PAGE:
July 29 (Bloomberg) -- Turkish central bank Governor Erdem Basci is cutting the cost of funding to lenders even as he raises interest rates, a sign he’s betting the Federal Reserve will hold off tapering stimulus, according to Odea Bank AS.
The central bank’s average cost of funding fell to 4.95 percent on July 26 from 5.17 percent on July 23, when Basci raised the overnight lending rate, the top of his three-tiered corridor, by 75 basis points. The reduction was in contrast to the cost banks are paying for deposits for as long as three months, which rose 215 basis points from May 31 to 7.75 percent, the third-highest level among 20 major emerging markets.
The divergence in borrowing costs may be a result of Basci trying to support the lira and stem foreign-investment outflows, while keeping credit flowing to banks. It could be a signal he’s skeptical the Fed will start paring its bond-buying program as soon as the market predicts, said Inanc Sozer, an economic-research manager at Odea, the Turkish unit of Lebanon’s Banque Audi SAL-Audi Saradar Group.
“There’s a disconnect between the market and the central bank on interest rates,” Sozer said by e-mail July 26. “It seems the central bank thinks that the market has overpriced rate increases and so instead of trying to bring rates closer to markets, it’s trying to buy time. It’s trying to support growth as much as possible.”
The lira appreciated less than 0.1 percent to 1.9244 per dollar at 2:43 p.m. in Istanbul today, after slipping 0.4 percent last week. The central bank sold more than $6.5 billion in foreign exchange since June 11 to defend the lira, which reached a record-low 1.9740 on July 8.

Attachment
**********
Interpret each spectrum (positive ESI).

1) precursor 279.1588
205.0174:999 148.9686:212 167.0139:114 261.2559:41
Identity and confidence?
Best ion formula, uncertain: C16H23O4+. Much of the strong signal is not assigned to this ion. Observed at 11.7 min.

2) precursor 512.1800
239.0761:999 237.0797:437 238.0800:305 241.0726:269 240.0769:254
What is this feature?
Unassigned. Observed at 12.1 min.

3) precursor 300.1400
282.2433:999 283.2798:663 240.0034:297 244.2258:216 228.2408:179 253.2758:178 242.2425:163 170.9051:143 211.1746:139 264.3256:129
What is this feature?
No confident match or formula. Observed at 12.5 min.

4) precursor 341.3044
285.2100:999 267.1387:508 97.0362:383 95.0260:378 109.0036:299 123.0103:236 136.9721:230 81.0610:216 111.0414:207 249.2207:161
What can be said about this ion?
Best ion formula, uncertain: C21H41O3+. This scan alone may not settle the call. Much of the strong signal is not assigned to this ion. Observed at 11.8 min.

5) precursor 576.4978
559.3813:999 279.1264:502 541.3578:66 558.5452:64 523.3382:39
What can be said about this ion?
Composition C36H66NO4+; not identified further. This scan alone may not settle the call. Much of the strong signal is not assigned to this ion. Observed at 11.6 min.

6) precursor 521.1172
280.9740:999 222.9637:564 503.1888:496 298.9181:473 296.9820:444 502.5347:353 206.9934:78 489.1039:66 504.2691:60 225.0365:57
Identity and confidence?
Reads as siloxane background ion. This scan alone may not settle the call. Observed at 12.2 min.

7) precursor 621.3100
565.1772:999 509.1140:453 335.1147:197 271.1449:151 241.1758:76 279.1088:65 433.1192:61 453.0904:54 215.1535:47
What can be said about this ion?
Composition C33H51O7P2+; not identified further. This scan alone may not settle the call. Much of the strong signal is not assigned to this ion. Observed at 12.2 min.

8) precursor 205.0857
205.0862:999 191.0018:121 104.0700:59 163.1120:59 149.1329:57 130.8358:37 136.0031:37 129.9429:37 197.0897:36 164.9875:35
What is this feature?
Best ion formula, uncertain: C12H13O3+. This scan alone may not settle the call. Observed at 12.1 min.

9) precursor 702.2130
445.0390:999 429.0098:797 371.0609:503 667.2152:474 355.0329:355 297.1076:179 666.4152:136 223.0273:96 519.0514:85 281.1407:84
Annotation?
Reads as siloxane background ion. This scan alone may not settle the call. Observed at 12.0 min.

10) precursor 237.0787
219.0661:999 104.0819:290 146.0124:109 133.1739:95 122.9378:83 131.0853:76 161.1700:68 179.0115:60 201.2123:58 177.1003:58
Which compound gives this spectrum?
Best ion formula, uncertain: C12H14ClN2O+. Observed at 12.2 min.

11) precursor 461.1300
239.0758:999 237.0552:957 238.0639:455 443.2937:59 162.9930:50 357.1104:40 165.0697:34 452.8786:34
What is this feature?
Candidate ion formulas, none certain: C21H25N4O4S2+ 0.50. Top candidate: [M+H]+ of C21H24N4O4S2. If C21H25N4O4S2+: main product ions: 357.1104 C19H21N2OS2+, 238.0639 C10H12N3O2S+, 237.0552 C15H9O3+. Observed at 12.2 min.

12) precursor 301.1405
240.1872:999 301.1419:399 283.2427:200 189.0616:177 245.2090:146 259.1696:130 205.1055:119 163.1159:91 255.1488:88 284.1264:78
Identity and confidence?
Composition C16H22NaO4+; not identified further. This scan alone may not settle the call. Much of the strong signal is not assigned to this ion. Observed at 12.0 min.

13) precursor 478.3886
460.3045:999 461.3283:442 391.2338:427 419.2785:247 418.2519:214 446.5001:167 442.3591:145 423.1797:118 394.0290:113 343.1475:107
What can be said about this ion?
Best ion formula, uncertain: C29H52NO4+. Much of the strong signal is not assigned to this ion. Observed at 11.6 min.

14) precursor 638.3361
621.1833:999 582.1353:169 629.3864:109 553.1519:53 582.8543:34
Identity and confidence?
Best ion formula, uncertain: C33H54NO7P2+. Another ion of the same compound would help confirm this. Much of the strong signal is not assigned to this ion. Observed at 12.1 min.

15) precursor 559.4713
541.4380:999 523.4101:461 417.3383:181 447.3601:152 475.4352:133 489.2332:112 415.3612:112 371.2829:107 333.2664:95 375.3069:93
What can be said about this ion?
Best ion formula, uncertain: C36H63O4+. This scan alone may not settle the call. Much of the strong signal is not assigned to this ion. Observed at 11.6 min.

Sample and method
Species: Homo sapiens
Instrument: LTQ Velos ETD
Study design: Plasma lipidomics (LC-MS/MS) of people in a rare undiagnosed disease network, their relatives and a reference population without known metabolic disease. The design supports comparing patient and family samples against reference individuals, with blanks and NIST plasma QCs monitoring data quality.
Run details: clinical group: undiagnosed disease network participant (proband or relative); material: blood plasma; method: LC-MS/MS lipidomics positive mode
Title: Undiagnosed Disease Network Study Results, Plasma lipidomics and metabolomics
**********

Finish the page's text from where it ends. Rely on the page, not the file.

Since last week’s rate meeting, when the central bank raised the upper end of its rates corridor for the first time since October 2011, Basci provided 11 billion liras ($5.7 billion) via its one-week repo rate of 4.5 percent, its lowest lending rate. That’s more than it funded at any other rate.
The lira could be stronger but the reduction in the cost of funding prevented that from happening, Sozer said.
The yield on two-year notes fell 17 basis points to 9.23 percent, which is still the highest among major emerging markets after Brazil. The yield has climbed 444 basis points from a record low on May 17 as concern grew the Fed would scale back stimulus measures and protests against Turkish Prime Minister Recep Tayyip Erdogan’s government erupted at the end May and spread nationwide.
Portfolio outflows from bonds and equities totaled $934 million in the week to July 19, according to central bank data released July 25. Bond outflows reached $3.4 billion and those from equities totaled $1.54 billion since May 31, the data show.
While Fed Chairman Ben S. Bernanke said on June 19 the U.S. central bank may reduce its monthly purchases of $85 billion of assets later this year and phase them out by the middle of 2014, a month later he told Congress the purchases “are by no means on a preset course” and may be reduced more quickly or expanded as economic conditions warrant.
Turkey’s credit-default swaps, contracts insuring the nation’s debt against non-payment, rose 16 basis points last week, the biggest weekly increase in a month, to 202, data compiled by Bloomberg show. They were unchanged today.
In a written statement accompanying Turkey’s rate decision last week, the monetary policy committee said that “additional monetary tightening will be implemented when necessary.”
“We’ll see the average cost of lending gradually increasing,” Ozlem Derici, chief economist at Ekspres Invest in Istanbul, said in a phone interview on July 26. “The central bank said during the turbulence that it will tighten lira liquidity.”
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